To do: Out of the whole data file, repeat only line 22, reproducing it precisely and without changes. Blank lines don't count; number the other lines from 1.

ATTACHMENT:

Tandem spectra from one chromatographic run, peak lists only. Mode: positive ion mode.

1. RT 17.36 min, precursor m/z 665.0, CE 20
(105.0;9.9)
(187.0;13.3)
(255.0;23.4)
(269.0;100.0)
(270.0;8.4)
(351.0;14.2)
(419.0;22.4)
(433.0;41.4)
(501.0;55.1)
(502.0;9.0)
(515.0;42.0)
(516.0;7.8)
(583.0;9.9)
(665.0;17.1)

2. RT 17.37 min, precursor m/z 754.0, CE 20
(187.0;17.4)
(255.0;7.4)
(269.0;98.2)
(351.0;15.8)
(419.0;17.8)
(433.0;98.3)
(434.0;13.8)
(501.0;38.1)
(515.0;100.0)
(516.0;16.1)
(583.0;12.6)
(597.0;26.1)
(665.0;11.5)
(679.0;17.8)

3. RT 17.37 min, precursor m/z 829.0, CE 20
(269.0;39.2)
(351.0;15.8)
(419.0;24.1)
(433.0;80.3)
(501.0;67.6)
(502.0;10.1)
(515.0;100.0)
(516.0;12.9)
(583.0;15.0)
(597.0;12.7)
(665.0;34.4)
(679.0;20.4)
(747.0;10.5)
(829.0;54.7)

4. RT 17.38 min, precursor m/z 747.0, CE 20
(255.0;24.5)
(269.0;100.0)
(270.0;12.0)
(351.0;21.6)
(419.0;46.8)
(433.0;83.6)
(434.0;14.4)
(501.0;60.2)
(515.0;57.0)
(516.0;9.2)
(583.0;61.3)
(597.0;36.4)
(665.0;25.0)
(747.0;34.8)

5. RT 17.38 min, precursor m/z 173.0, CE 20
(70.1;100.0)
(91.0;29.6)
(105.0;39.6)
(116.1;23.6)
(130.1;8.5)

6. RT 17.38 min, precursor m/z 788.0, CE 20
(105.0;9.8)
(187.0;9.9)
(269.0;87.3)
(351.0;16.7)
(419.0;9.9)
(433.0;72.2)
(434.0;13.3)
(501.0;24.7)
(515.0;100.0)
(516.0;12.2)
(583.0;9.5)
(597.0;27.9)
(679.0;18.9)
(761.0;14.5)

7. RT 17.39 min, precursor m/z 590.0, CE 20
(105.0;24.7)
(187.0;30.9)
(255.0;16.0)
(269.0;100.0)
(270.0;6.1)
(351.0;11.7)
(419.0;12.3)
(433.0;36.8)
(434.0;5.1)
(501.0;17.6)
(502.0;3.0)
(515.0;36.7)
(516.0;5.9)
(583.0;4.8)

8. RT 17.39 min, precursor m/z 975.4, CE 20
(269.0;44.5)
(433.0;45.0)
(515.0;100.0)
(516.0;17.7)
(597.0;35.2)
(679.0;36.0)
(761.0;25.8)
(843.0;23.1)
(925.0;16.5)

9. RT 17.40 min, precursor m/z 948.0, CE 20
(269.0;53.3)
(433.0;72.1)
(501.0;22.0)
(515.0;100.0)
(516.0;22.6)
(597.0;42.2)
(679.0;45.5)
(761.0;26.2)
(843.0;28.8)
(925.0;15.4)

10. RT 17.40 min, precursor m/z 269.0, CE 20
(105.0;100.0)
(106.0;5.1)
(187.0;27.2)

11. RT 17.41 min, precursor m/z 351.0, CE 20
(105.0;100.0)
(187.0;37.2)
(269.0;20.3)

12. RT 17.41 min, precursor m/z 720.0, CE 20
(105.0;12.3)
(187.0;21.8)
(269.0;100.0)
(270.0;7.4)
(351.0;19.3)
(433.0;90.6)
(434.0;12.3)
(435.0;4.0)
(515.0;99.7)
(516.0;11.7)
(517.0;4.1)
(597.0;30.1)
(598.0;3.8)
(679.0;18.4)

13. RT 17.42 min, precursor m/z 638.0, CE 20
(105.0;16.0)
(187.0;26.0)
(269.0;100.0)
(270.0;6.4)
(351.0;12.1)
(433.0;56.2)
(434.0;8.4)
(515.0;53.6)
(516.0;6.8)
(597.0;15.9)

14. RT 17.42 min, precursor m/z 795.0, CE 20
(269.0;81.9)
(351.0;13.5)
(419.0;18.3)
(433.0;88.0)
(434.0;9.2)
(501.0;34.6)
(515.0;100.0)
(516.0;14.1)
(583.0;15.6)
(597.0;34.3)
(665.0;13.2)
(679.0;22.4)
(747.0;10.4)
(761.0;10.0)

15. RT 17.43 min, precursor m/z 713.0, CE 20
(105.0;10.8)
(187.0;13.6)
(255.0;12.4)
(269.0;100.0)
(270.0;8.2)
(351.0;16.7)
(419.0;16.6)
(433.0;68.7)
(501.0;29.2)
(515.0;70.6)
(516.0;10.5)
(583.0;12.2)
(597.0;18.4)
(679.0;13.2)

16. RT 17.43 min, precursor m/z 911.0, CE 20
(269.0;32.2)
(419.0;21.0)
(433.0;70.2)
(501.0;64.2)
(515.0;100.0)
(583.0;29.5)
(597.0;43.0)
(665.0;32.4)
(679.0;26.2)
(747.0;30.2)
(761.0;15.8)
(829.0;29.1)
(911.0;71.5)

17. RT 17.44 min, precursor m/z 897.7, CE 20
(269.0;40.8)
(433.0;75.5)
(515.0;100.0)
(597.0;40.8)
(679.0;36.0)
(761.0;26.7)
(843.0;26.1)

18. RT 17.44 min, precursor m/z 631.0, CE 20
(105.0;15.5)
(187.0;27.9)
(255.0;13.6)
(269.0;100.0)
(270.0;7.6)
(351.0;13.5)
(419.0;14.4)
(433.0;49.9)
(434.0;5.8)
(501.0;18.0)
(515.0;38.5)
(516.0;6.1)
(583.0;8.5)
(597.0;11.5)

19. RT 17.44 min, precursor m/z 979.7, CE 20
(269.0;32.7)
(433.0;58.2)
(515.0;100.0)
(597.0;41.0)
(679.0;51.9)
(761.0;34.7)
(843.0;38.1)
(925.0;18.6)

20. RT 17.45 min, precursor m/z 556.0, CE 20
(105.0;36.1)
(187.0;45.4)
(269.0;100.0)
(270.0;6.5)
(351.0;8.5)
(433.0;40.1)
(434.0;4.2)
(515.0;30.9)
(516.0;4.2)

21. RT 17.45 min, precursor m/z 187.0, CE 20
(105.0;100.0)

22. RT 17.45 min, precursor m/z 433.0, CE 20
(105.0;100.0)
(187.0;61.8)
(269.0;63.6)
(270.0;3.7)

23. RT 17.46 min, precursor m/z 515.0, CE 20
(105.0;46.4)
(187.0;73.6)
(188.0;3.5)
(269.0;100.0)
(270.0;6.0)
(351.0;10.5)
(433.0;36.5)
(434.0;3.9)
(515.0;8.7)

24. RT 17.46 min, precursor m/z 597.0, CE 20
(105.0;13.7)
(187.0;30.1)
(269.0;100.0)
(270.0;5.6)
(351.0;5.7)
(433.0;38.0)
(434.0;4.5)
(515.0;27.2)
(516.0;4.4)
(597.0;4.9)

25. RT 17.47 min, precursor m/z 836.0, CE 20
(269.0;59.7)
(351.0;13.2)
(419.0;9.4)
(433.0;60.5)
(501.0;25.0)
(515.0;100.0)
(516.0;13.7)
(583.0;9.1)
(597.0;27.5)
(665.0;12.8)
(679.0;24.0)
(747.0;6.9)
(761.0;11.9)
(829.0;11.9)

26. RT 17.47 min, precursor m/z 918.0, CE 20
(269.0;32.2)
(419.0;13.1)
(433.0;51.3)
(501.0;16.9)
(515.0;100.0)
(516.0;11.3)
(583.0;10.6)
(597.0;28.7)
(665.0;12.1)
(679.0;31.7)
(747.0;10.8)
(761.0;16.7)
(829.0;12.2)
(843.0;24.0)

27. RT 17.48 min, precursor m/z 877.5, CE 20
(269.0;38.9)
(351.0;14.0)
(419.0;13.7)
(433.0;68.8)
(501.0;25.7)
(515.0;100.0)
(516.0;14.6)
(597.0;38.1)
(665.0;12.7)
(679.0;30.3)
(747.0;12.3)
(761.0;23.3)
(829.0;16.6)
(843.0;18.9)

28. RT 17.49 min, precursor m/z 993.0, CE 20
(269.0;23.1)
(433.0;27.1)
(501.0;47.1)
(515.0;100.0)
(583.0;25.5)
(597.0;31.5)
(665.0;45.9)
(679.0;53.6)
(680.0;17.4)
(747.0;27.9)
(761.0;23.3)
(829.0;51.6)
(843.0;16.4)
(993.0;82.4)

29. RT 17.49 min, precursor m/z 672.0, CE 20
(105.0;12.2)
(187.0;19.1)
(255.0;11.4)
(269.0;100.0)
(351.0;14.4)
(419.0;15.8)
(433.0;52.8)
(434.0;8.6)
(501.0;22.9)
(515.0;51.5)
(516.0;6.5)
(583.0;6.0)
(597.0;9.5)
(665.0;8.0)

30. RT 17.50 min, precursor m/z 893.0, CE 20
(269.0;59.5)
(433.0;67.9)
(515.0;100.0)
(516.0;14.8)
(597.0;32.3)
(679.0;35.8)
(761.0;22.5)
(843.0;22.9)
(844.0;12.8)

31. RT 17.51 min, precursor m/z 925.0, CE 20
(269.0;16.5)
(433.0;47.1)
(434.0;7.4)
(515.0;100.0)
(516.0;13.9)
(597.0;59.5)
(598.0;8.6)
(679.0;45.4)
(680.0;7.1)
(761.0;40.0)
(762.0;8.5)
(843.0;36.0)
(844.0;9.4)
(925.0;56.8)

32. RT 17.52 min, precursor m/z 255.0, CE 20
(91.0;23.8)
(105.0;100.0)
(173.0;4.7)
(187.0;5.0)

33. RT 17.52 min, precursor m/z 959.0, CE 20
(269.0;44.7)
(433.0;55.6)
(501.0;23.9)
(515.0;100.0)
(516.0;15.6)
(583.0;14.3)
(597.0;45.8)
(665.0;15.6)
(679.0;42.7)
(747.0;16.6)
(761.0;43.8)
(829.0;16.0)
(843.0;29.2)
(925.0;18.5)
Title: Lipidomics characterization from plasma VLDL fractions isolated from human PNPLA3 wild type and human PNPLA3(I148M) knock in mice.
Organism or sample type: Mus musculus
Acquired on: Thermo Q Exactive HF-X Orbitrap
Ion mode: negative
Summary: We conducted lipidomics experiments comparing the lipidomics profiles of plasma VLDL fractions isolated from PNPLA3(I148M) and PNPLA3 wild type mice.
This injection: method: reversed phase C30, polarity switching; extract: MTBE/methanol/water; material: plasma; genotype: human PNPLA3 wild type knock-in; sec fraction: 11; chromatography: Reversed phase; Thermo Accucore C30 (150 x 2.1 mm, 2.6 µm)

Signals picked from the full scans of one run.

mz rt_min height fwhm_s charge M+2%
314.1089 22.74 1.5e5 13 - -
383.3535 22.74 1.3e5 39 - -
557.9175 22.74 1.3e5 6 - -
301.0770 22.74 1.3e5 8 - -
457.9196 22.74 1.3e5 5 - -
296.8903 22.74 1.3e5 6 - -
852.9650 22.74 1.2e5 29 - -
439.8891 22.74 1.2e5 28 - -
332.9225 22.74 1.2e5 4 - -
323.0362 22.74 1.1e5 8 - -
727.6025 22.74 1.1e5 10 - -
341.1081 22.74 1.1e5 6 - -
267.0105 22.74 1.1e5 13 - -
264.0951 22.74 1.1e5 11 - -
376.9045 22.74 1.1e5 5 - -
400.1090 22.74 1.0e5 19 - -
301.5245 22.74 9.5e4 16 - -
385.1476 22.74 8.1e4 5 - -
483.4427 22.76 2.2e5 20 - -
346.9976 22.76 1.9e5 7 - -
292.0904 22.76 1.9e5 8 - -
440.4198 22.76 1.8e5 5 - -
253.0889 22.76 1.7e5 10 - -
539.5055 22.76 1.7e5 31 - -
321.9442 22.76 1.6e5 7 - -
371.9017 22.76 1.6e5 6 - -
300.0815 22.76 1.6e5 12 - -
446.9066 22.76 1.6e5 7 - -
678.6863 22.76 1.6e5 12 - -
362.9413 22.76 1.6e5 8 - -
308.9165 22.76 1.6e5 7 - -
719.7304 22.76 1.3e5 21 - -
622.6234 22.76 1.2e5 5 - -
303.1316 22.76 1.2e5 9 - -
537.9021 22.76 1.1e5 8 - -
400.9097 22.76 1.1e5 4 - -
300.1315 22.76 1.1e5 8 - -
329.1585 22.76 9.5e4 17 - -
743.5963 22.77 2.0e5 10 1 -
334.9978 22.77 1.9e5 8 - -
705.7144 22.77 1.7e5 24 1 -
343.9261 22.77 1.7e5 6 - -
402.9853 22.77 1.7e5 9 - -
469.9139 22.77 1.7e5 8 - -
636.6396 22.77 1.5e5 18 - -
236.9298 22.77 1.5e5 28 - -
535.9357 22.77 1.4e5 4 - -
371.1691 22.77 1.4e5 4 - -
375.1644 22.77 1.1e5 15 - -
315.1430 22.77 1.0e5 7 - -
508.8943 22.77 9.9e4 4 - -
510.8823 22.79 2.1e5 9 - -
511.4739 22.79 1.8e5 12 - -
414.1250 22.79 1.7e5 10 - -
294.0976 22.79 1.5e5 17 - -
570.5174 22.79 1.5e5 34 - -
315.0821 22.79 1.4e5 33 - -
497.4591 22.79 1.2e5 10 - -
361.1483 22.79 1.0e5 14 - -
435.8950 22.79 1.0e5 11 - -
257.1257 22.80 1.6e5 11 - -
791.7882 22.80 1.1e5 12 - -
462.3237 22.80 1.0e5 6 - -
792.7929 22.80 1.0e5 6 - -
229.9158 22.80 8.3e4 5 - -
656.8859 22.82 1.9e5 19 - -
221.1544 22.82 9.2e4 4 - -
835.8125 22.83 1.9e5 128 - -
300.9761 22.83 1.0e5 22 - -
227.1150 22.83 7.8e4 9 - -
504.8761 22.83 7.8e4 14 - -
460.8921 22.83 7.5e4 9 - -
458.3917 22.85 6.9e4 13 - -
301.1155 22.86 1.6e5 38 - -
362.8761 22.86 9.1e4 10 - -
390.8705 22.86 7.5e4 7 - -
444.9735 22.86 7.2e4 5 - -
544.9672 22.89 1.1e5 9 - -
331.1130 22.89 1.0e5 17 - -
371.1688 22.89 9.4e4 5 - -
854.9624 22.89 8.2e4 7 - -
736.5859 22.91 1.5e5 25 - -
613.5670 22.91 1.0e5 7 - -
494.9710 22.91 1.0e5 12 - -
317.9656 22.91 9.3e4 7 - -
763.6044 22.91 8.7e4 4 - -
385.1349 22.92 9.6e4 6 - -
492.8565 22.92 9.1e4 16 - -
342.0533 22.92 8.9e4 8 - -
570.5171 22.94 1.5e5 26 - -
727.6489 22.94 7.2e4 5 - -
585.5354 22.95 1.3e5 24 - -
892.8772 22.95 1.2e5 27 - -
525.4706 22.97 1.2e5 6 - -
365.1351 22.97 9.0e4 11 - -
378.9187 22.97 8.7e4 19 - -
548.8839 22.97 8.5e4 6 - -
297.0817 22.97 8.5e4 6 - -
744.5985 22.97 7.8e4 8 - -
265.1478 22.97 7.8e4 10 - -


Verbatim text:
(419.0;17.8)